Author: Kate Morton
Paperback: 672 pages (ARC version)
Published date: 2011
FTC: Received to review from publisher
I've been trying to read through my overflowing ARC shelves and after reading Kate Morton's awesomely beautiful novel The Secret Keeper, I knew I had to read this one. Isn't the cover beautiful? Unfortunately I have the boring Uncorrected Proof one shown below. O well. I was a tad disappointed with The Distant Hours although I had set the bar pretty high after The Secret Keeper. The writing, par normal, was insanely good. While the story was good, gothic and atmospheric, for such a chunkster (non-ARC paperback is 560 pages), the book could have been edited a few hundred pages and still remained good tale.
Back of the book:
A long lost letter arrives in the post and Edie Burchill finds herself on a journey to Milderhurst Castle, a great but moldering old house, where the Blythe spinsters live and where her mother was billeted 50 years before as a 13 year old child during WWII. The elder Blythe sisters are twins and have spent most of their lives looking after the third and youngest sister, Juniper, who hasn't been the same since her fiance jilted her in 1941.
Inside the decaying castle, Edie begins to unravel her mother's past. But there are other secrets hidden in the stones of Milderhurst, and Edie is about to learn more than she expected. The truth of what happened in 'the distant hours' of the past has been waiting a long time for someone to find it.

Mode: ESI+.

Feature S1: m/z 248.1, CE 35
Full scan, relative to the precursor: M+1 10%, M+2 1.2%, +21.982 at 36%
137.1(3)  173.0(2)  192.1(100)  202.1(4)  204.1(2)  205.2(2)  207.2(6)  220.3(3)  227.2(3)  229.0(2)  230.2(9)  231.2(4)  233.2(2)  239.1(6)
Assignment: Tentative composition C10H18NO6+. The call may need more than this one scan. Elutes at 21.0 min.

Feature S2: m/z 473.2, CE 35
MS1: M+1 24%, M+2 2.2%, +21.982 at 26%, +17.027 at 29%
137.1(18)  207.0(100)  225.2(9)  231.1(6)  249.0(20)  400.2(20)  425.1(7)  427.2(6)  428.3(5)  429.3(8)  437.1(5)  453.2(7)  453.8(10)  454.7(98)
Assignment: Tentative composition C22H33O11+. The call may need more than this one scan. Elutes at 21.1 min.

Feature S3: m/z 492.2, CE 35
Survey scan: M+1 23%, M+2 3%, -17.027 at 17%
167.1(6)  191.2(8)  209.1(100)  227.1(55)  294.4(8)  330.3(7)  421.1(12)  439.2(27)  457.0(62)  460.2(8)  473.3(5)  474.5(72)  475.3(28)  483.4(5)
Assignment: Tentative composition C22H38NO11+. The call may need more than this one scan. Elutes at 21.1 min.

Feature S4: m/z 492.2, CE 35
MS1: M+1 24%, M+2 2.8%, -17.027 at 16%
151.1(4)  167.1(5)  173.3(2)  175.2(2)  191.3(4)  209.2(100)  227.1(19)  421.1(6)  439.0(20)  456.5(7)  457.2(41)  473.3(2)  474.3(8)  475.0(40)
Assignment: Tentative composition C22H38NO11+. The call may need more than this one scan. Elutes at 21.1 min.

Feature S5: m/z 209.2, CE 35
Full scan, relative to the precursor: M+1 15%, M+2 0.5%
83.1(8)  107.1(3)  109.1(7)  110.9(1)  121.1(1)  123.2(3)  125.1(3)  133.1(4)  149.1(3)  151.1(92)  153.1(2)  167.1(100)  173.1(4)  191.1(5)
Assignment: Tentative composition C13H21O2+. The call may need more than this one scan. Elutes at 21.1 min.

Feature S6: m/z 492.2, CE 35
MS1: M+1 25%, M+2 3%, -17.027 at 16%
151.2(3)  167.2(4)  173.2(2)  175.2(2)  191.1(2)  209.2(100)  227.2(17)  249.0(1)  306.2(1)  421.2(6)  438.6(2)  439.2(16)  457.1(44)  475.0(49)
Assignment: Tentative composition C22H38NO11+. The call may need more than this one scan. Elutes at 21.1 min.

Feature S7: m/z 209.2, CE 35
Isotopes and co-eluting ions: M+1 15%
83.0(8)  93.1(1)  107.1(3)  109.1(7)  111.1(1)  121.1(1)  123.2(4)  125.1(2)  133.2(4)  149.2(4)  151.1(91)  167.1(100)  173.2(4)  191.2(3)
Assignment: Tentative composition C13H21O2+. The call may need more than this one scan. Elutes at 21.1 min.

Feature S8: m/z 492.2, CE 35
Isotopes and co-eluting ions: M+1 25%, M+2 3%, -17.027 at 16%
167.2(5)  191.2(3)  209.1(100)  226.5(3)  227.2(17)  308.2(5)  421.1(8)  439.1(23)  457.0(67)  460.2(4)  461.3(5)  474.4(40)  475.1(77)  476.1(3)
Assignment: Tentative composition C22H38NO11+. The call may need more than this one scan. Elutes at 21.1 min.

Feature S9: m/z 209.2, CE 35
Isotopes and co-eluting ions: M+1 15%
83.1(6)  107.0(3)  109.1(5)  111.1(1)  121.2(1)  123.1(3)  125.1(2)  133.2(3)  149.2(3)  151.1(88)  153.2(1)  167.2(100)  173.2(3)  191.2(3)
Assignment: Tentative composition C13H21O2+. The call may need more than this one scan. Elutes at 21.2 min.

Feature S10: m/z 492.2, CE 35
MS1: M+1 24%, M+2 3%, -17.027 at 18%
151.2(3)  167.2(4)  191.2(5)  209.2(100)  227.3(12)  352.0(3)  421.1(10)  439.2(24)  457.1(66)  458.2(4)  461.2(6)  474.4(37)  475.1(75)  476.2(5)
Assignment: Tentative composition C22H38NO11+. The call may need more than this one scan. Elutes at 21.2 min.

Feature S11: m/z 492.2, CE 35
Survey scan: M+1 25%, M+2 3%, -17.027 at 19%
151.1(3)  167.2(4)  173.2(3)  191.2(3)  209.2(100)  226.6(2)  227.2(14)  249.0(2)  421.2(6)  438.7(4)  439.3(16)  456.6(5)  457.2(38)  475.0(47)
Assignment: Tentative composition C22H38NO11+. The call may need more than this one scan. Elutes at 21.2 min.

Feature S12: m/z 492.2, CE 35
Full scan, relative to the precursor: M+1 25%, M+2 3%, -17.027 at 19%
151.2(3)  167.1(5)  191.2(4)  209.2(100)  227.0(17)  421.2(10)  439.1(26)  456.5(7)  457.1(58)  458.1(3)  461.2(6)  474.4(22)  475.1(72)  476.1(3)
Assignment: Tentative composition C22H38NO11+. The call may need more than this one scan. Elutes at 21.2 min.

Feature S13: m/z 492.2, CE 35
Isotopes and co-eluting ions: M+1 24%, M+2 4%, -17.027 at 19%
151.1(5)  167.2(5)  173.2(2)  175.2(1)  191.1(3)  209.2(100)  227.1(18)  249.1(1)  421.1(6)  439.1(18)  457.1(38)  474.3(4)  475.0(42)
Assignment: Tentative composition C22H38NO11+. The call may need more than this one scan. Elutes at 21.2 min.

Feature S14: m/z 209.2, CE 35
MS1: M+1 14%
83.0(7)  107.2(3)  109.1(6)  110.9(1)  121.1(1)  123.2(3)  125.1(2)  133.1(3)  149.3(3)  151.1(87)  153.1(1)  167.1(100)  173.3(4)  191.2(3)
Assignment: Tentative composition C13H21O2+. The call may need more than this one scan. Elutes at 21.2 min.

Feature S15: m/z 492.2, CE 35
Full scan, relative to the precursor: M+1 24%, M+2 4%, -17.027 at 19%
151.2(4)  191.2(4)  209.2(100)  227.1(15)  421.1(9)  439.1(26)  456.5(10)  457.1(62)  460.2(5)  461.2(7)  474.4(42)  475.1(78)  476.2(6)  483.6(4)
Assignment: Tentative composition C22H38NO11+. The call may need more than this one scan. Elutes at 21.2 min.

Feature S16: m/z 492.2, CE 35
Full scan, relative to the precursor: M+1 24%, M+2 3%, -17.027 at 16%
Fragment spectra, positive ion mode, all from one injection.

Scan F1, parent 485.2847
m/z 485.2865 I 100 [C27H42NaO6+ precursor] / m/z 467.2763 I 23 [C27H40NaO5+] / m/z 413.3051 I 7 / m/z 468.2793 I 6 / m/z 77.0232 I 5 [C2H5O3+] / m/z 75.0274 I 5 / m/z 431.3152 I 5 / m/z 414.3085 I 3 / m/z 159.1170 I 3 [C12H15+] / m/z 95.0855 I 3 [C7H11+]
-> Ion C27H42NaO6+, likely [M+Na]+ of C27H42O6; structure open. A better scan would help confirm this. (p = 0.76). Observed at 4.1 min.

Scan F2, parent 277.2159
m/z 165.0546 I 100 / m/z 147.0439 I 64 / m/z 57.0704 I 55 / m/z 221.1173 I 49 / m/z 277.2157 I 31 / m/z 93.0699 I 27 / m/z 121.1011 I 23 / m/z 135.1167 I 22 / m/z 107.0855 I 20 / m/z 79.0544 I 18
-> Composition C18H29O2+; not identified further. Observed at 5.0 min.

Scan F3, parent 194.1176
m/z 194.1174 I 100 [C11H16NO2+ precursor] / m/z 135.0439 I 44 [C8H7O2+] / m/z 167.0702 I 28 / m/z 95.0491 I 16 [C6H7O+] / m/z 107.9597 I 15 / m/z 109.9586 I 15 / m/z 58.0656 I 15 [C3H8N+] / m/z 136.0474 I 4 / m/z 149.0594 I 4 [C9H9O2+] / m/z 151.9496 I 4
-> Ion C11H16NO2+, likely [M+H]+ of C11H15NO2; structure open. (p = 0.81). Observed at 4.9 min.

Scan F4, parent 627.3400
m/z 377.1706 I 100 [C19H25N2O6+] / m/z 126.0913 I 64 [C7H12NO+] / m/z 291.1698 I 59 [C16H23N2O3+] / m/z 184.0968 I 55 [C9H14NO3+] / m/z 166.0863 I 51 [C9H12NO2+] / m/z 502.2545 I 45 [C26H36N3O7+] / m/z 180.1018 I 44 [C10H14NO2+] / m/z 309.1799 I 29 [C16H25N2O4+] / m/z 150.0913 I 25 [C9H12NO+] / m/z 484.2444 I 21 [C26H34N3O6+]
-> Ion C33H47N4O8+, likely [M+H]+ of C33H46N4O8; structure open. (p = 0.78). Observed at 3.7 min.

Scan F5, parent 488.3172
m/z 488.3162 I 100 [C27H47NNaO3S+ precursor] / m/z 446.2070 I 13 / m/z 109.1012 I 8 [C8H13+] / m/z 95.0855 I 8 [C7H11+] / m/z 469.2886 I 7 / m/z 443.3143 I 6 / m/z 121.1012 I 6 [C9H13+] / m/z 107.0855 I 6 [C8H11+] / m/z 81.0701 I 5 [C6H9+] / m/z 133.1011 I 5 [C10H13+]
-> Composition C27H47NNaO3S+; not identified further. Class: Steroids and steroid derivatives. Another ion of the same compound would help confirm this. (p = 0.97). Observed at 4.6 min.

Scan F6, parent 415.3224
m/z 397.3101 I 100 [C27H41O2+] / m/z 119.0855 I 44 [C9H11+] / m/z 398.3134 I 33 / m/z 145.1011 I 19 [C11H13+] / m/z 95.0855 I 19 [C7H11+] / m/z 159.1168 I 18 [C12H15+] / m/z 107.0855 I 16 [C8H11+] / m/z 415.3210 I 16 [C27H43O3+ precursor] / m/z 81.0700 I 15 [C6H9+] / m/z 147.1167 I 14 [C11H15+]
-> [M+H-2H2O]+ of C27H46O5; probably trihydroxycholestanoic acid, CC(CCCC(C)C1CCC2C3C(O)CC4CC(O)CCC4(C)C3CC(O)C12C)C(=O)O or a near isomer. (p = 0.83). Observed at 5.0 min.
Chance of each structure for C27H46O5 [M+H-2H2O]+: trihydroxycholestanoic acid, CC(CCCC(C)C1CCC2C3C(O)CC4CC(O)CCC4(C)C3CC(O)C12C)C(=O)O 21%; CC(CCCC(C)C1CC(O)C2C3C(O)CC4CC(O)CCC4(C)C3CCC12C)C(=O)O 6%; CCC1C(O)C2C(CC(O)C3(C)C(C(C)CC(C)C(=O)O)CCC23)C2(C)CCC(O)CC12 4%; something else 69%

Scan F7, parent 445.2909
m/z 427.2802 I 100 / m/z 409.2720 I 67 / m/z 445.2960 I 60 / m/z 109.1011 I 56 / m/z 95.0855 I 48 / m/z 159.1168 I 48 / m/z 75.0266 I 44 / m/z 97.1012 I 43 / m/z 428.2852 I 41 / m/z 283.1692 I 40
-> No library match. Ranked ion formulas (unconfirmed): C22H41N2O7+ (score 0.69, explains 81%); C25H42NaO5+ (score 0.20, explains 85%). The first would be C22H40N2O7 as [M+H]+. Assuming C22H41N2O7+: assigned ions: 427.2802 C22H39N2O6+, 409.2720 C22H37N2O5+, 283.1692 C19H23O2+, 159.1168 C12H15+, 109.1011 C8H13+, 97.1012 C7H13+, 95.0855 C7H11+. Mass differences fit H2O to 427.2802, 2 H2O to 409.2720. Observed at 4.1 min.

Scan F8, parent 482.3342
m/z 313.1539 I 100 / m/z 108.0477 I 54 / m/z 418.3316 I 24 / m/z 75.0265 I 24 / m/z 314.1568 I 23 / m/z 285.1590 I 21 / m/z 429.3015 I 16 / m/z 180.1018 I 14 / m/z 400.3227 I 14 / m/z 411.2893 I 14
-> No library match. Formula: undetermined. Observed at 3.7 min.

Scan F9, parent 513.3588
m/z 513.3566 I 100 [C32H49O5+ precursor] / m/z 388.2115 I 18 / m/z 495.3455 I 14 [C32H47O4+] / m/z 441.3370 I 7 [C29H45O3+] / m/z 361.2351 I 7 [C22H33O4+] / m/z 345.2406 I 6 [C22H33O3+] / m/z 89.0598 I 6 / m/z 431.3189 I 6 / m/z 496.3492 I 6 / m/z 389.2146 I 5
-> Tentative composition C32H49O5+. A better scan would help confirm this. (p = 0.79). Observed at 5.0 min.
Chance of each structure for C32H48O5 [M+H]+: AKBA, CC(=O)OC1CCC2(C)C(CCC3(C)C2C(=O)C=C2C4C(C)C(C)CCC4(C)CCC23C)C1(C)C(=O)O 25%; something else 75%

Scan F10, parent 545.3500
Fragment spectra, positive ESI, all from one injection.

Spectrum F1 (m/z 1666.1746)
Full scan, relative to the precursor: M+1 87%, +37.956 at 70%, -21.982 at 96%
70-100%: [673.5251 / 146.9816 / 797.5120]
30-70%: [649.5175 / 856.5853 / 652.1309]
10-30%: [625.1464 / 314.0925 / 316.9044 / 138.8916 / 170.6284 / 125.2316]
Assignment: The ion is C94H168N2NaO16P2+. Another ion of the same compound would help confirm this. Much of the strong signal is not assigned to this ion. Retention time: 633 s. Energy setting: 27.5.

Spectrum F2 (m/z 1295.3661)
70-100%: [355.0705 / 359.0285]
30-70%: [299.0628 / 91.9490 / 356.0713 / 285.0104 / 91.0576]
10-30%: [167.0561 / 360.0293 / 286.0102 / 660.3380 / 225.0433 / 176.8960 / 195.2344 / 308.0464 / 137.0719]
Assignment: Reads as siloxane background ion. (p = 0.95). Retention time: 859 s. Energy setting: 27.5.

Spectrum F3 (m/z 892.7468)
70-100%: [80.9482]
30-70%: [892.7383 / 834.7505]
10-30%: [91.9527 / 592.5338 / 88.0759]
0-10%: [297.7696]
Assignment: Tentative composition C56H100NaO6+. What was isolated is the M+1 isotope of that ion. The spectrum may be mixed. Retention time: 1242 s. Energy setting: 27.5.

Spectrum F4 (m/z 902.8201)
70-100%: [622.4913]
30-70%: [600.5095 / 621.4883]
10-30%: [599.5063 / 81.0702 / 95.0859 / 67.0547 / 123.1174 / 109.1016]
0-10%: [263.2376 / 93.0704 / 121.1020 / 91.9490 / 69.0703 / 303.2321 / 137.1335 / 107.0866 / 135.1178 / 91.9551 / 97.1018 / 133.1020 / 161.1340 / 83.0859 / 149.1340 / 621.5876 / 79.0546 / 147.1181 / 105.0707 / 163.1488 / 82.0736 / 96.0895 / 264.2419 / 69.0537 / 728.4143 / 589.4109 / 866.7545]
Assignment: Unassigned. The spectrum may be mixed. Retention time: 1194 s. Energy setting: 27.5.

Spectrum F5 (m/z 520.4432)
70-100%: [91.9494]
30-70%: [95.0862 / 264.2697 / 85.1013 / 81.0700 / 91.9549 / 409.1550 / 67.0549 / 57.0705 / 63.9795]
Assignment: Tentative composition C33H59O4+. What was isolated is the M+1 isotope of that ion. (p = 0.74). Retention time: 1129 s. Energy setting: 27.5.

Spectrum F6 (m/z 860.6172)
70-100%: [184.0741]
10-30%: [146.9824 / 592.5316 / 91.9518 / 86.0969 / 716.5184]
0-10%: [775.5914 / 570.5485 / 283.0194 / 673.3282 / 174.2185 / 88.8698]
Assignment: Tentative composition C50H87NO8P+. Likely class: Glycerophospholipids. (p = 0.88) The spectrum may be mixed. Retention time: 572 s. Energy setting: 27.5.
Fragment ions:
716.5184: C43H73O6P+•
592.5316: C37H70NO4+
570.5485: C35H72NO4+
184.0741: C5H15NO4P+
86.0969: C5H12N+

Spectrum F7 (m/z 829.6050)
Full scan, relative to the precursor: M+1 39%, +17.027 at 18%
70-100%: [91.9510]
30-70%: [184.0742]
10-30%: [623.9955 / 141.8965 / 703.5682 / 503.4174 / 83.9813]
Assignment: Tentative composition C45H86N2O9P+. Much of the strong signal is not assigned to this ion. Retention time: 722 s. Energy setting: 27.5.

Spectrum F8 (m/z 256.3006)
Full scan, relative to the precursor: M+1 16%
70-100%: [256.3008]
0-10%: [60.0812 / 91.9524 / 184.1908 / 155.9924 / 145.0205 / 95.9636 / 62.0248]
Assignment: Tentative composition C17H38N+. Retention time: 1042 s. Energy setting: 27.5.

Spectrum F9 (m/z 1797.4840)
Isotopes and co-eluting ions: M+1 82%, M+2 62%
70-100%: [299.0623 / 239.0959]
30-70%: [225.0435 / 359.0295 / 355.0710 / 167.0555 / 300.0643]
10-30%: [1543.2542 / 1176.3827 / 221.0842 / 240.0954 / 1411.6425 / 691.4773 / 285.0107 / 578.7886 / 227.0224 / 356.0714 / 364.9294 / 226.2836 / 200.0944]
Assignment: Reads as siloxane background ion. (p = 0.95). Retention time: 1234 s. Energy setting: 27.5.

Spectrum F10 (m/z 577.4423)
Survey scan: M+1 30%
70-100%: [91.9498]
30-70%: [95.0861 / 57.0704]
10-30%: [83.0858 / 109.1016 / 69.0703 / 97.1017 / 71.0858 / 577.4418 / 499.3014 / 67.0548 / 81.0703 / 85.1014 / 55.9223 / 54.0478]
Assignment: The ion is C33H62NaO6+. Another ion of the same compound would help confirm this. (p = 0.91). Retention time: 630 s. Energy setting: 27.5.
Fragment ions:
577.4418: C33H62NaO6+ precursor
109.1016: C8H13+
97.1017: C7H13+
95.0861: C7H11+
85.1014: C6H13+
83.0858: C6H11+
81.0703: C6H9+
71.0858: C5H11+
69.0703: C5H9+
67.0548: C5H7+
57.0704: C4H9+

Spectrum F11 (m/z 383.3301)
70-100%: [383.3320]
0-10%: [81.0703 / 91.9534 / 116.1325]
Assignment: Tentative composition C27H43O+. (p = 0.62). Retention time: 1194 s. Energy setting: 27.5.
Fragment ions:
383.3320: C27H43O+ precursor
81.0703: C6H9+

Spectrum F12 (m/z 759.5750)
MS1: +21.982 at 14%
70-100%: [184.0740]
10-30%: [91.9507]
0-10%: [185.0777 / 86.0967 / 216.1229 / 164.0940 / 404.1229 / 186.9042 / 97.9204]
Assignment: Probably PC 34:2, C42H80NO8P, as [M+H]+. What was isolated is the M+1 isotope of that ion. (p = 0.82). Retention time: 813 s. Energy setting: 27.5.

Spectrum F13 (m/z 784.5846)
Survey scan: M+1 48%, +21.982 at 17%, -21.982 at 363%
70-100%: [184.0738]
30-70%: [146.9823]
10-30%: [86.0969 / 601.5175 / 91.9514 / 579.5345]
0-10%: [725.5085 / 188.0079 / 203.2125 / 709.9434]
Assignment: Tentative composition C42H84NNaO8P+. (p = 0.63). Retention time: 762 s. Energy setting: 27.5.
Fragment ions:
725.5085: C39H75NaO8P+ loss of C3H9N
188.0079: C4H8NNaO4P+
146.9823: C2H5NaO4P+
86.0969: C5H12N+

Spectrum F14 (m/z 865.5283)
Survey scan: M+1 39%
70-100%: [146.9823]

If you've never read any of Kate Morton's books then you should know a few things it seems like she trends on: great atmospheric writing set in the UK, usually duel stories of the present and the past, a mystery, and a great twist at the end. This is my third Morton book and she is firmly become one of my comfort novel authors - those tried and true authors who I know I can grab their book and become immersed in the story.
The story starts out in the 1990s following Edie Burchill. She's recently been dumped by her boyfriend of 8 or so years, she's looking for a place in London to live that doesn't cost a lot (haha), and she's the sole employee of a tiny little
Milderhurst Castle almost becomes another character in the story. I could actually picture the elderly three Blythe sisters: twins Percy, Saffy, and youngest sister Juniper moldering away there. Percy is the controlling one, Saffy is kind of the dreamy one, and Juniper is just beautiful and odd. Their father is the famous author Raymond Blythe who wrote Edith Burchill's favorite children's story The True History of the Mud Man. I love that while this is a fictional author and story, it seems like something that could have really been written. The book starts out with an excerpt of this gothic and creepy story.
All in all I really enjoyed this story. My only problem was the length of the book. I didn't feel like the story warranted the length. While Kate Morton's writing makes hundreds of pages fly by, it still felt a bit drawn out. If you've never read a Kate Morton book - well you should. But I'd start with a different book. Check out my reviews for The Secret Keeper or The House at Riverton.
Here's my copy, the uninspired uncorrected proof:
Also Reviewed By:
Pudgy Penguin Perusals
A Little Bookish